There are numerous ambiguous statements, and half truths in this article. Do not use it to file your return. Taxes are an exact science, one that this article covers “approximately.” For example You cannot write off your cell phone bill unless it is a condition of your employment conditions, and you have a specific form filled out, and signed by your employer. It’s not as cut and paste as this article would have you believe.

This is a great list… The transit pass credit is great, but people should do the math between buying tokens in bulk and buying a monthly pass. Even after the tax credit, buying tokens may be cheaper if you do not take transit twice per day, 5+ days per week.

paul says:

Can you claim cpr/first aid courses on your income tax return… The cost of the course as an expense?? Technically its educational… I need it for work and I need it for my chosen career path I’m pursuing. And also can u write off fire/police testing cost on taxes in order to secure employment?

Kyle says:

Now that is a good question Paul… This is the most relevant passage I could find on the topic, “In order to deduct the cost of courses, they must be eligible for post-secondary credit towards a diploma or degree, or they must improve occupational skills and be offered by an institution approved by the department of Human Resources and Skills Development (HRSDC). You must have paid at least $100 for the course, and you cannot claim anything for which you were reimbursed, unless the reimbursement is included in your taxable income.” Depending on who offered the course I would say there is a good chance, but I’m certainly no tax professional.

Mari says:

I am able to claim my CPR and recertifications as it was a nursing school (degree program) requirement and also an ongoing requirement of my professional designation for employment as an RN.

Conversely, I found out that I was not able to claim the same CPR courses for my teen son as part of his lifeguard training because it does not lead to a post secondary level degree or diploma.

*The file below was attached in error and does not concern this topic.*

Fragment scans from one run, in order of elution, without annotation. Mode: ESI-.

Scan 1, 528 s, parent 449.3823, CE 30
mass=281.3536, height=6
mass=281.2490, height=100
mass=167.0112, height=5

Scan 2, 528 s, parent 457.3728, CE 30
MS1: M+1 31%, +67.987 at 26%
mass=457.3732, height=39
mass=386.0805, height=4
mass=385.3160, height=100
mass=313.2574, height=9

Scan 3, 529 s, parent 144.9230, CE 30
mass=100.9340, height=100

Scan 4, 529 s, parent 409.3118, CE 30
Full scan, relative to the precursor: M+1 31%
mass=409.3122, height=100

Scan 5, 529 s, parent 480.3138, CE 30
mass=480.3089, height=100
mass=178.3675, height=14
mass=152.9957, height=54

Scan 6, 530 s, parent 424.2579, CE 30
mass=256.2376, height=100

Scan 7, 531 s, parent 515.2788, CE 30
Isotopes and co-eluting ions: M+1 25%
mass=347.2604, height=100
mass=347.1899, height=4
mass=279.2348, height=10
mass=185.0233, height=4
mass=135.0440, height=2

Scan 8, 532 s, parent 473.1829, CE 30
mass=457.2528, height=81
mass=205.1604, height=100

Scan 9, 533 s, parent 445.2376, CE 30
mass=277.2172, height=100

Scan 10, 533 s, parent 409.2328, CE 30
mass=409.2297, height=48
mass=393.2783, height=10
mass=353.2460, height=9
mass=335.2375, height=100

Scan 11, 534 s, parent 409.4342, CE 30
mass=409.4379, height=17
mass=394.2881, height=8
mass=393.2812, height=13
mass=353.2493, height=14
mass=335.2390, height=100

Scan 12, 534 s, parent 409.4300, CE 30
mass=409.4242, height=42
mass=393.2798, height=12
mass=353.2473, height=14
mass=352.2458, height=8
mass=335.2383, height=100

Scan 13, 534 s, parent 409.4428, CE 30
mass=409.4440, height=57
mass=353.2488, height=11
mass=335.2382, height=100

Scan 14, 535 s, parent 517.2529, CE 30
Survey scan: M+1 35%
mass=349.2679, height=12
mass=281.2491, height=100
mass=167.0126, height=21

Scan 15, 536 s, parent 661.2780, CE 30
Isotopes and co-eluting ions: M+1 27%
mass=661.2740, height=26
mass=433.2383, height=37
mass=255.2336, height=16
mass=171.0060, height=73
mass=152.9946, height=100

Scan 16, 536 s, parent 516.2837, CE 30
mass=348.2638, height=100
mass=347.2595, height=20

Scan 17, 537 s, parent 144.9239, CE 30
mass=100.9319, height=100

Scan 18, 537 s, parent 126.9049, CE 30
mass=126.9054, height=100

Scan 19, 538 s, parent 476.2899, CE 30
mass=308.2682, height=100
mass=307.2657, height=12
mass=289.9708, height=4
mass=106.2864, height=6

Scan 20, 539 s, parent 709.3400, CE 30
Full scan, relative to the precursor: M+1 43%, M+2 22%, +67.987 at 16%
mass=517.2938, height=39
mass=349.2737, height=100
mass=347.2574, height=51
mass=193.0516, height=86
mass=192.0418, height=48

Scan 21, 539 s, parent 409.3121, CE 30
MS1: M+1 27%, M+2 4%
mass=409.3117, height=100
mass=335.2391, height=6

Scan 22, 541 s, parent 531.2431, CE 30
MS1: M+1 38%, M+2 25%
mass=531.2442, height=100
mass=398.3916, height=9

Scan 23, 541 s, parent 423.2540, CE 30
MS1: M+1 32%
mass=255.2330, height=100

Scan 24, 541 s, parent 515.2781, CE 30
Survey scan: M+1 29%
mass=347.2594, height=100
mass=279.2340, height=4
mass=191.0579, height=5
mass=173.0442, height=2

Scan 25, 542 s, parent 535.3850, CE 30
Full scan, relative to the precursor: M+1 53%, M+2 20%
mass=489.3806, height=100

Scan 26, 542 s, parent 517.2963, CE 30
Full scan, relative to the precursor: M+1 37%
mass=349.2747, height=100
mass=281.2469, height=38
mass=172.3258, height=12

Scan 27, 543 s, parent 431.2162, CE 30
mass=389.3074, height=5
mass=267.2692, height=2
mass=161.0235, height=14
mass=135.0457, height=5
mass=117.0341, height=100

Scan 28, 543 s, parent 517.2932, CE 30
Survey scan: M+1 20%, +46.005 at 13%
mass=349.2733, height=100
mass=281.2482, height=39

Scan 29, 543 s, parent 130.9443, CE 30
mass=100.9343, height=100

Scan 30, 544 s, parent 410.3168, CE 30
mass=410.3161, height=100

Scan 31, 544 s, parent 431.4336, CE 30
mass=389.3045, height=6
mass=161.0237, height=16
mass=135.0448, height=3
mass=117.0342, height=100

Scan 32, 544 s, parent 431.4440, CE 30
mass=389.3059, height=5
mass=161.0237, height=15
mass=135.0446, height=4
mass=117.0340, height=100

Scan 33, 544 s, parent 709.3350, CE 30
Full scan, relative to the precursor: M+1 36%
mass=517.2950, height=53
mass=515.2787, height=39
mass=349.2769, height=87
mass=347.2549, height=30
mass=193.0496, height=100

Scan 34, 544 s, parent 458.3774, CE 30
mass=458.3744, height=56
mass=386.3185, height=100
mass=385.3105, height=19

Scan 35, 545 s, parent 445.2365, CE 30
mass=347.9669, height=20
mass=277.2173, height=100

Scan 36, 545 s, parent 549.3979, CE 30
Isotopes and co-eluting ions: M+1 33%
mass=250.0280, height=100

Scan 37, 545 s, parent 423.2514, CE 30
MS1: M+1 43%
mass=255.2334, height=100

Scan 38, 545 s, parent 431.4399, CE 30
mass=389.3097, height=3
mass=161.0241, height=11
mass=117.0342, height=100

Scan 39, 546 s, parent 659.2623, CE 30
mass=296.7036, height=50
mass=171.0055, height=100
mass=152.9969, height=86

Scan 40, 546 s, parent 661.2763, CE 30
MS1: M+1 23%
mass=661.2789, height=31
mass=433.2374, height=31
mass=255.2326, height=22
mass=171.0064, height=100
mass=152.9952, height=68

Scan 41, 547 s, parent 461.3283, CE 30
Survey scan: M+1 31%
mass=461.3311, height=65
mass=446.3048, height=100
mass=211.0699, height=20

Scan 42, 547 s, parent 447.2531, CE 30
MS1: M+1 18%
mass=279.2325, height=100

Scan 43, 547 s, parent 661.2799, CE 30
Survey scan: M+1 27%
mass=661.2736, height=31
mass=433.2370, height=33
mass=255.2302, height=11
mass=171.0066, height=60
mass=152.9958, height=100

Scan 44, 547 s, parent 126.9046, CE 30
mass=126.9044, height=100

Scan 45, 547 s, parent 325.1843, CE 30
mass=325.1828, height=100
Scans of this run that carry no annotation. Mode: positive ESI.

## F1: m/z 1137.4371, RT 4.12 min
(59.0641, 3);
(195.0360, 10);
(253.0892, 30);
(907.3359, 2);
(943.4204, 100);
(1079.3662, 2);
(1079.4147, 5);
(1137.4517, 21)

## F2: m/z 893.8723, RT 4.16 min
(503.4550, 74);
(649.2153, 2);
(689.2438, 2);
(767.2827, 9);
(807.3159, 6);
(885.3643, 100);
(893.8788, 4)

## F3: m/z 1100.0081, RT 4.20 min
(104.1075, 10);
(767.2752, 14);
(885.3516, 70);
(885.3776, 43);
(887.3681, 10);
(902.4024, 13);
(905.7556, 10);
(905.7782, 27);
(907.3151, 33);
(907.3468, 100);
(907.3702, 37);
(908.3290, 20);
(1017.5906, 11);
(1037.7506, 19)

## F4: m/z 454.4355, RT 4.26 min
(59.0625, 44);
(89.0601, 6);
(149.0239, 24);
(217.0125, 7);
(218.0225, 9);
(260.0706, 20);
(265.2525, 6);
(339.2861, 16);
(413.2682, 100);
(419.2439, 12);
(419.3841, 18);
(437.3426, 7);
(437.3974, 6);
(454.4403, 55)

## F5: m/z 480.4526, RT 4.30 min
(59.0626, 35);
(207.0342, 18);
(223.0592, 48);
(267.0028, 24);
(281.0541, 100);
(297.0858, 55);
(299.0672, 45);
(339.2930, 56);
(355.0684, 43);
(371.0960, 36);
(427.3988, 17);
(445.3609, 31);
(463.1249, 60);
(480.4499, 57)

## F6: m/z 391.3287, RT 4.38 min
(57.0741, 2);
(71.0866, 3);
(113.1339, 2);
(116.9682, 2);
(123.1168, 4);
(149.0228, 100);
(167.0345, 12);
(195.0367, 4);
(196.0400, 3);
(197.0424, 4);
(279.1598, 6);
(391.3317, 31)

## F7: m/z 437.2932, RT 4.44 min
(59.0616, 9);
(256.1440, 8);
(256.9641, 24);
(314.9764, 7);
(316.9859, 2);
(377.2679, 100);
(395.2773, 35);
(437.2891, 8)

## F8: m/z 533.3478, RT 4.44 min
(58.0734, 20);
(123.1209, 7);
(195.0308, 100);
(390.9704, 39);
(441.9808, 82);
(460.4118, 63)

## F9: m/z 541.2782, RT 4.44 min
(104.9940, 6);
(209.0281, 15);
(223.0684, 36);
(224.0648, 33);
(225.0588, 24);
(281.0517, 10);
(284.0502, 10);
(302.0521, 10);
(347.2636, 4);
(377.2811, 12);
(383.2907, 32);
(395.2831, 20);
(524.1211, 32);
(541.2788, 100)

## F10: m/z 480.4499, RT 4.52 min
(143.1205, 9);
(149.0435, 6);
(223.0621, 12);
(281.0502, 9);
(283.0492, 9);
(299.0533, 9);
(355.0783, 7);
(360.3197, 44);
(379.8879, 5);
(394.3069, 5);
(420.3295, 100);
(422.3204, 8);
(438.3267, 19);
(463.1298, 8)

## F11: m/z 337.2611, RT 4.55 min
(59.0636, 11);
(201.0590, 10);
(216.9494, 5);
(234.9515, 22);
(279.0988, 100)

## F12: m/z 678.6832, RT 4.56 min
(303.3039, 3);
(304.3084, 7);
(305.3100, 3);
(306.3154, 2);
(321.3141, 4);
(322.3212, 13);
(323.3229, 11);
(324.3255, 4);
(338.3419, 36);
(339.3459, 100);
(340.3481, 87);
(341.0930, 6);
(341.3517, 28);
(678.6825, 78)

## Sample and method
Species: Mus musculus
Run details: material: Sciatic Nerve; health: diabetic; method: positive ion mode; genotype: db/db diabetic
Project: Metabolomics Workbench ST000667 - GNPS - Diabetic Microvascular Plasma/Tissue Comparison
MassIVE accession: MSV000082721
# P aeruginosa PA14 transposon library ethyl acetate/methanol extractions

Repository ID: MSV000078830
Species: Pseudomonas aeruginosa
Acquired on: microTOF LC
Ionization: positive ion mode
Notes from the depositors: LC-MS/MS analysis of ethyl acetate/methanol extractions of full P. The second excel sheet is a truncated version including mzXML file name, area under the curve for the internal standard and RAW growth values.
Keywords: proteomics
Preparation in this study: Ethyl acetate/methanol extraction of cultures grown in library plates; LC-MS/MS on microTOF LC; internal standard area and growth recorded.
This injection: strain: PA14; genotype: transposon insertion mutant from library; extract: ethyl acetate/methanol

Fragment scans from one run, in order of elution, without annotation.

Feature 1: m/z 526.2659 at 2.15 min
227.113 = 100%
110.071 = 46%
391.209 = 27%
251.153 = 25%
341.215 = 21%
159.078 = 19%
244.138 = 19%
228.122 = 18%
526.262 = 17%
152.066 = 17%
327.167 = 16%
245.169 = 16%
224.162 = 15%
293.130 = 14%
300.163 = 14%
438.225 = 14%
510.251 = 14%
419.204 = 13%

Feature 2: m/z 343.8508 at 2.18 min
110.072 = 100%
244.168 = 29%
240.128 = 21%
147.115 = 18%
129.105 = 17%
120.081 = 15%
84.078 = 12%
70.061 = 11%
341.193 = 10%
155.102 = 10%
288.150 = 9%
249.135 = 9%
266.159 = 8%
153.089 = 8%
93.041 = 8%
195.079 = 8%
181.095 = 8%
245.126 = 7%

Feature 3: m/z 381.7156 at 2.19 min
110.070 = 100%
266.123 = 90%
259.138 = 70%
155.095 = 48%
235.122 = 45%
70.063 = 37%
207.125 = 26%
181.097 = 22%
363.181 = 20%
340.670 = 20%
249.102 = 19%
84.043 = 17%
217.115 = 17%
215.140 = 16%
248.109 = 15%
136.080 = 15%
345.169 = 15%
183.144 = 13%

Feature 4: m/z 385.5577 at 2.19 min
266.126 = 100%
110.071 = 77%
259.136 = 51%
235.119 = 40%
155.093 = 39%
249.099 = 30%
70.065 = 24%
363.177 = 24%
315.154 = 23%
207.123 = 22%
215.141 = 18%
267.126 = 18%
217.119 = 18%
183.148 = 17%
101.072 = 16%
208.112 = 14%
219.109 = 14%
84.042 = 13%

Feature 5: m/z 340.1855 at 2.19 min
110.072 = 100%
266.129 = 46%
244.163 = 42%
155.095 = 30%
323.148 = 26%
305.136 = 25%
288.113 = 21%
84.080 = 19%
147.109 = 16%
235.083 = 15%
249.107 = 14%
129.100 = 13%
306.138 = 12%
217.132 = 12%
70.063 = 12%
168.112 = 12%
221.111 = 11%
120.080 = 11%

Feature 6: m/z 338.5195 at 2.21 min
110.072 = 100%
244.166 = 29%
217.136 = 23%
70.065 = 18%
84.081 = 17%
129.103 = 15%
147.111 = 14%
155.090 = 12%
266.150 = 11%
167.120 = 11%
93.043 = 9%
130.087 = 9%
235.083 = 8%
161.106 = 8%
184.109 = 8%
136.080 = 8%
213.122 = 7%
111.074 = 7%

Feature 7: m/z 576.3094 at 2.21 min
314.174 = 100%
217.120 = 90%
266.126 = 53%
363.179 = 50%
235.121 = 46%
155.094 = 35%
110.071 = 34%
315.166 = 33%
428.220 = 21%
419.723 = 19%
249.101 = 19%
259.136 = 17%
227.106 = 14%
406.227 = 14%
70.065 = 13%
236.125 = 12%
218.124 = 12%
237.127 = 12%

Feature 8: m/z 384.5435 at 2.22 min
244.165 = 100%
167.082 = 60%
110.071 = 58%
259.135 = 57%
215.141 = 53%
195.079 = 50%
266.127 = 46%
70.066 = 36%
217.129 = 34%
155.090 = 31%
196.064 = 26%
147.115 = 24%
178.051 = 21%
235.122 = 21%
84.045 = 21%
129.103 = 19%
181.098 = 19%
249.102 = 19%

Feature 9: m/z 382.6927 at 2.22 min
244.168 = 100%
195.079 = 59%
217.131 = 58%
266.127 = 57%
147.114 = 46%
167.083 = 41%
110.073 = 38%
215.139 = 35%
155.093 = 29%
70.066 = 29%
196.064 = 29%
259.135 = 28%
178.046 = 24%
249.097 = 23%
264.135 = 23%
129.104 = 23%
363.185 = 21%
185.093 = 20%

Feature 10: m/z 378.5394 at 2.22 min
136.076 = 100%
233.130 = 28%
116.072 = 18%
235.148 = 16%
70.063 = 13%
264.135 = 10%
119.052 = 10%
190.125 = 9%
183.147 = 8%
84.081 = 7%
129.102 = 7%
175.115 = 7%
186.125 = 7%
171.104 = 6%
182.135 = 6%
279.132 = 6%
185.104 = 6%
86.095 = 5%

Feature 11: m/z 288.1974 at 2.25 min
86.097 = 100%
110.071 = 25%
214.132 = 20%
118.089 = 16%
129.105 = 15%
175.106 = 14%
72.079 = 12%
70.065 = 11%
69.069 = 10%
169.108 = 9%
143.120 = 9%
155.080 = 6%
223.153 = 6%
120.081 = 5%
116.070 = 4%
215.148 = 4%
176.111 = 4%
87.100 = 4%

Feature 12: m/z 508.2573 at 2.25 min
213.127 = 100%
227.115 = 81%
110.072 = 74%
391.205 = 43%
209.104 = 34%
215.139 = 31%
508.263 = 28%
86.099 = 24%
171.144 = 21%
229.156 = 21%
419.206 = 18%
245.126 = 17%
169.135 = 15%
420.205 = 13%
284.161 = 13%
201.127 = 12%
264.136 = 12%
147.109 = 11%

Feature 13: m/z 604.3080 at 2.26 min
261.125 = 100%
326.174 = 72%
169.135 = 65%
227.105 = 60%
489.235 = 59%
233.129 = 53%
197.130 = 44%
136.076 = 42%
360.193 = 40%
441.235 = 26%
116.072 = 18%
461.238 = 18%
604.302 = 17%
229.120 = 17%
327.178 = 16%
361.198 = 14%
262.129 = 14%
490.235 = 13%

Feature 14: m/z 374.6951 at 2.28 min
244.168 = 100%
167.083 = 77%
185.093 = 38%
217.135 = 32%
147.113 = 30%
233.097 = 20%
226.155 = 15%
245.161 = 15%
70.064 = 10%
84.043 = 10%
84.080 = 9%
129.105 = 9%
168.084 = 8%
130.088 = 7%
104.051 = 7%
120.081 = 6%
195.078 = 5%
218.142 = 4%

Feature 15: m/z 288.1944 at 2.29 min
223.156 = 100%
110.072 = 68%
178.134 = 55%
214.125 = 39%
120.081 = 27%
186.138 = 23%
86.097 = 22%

Anonymous Accountant says:

I encourage people with straightforward matters to prepare their own returns..that is someone who has a T4 and maybe a T5 for interest. As soon as you go beyond this, you may be missing out on some planning opportunities and this is why you need to seek out professional advice or do a lot of research on your own. For example, if you have tuition you might be inclined to report it on your tax return even if you have no taxes payable. However, if you have a parent who is paying taxes then you’ve just missed an opportunity to transfer your tuition to the parent who could have used the tuition to reduce his or her tax bill. Each situation is unique. In some cases it’s good to do the transfer in some cases you might just want to claim it on the students return and have it carry forward to a year where it can be used, the key being it must be claimed in the year incurred, and there must be a tuition receipt. I could write a whole essay on the in’s and out’s of claiming tuition…..but it’s all on CRA’s website, so I encourage people to check out the website and if you’re confused afterwards then seek out professional advice.

Anne says:

I just did my taxes at H&R block with only 2 T4 forms and nothing else what so ever cost me 122 dollars and I only get 135 dollars back I was so shocked when she told me this. Also I see that u can claim your student loan interest?? How does that work?? my taxes hasn’t been filed yet told them I’ll pay them when I get payed.

Rhona says:

Can I claim safety boots i had to buy with my own money as an employee expense on line 229? My employer isn’t going to reimburse me. Do they have to fill out a T2200 form for me to claim the safety boots or can I just fill out a T777?

Kyle says:

I’m pretty certain you can claim the safety boots Rhona, but I’d call the CRA just to be sure.

Henry H says:

Thanks for the great post as always. I actually compared my returns by using different softwares in the last scruple of years. With a wife and a kid, I found turbotax got the most return for me by using its optimizer and questionnaire to make sure I don’t miss any tax saving opportunities.

Kyle says:

It’s really pretty user-friendly right Henry? With a family to support keeping as much of your cash from the tax man as possible becomes even more important!

Els says:

I feel like I could do my own taxes now!!

2 questions before that though..
– I travel (flight, gas, hotel) every 2 weeks for my job – how do I claim this?
– I recently called my payroll provider to have them mail me all of my pay stubs but they sent me a general summary instead which is similar to the pay stubs. On my stubs, it shows my deductions (EI & CPP as employee deductions) but then on the general summary my payroll sent me, it shows the EI & CPP being taken off twice, as an employee deduction AND employer deduction. Is this correct? The company I work for has been known to be a bit sleezy. It was around $2600 taken off within 10 months, on top of regular deductions. Does that make sense? Is this a normal thing?
I just don’t understand why I am paying CPP & EI twice, especially since that shouldn’t be going to my employer.

Thank you!!!

Kyle says:

Hello Els. Glad to hear that you feel like you’re on the right track. Does your employer play or reimburse you at all for your flight, gas and hotel? Because if they do then you can’t claim it.

Without seeing your tax information I can’t be certain, but I would guess your company is on the up and up. Employers do have to contribute to CPP and EI, and it is usually shown on a general summary. For example, it is shown on my pay stub as a teacher.

Rach says: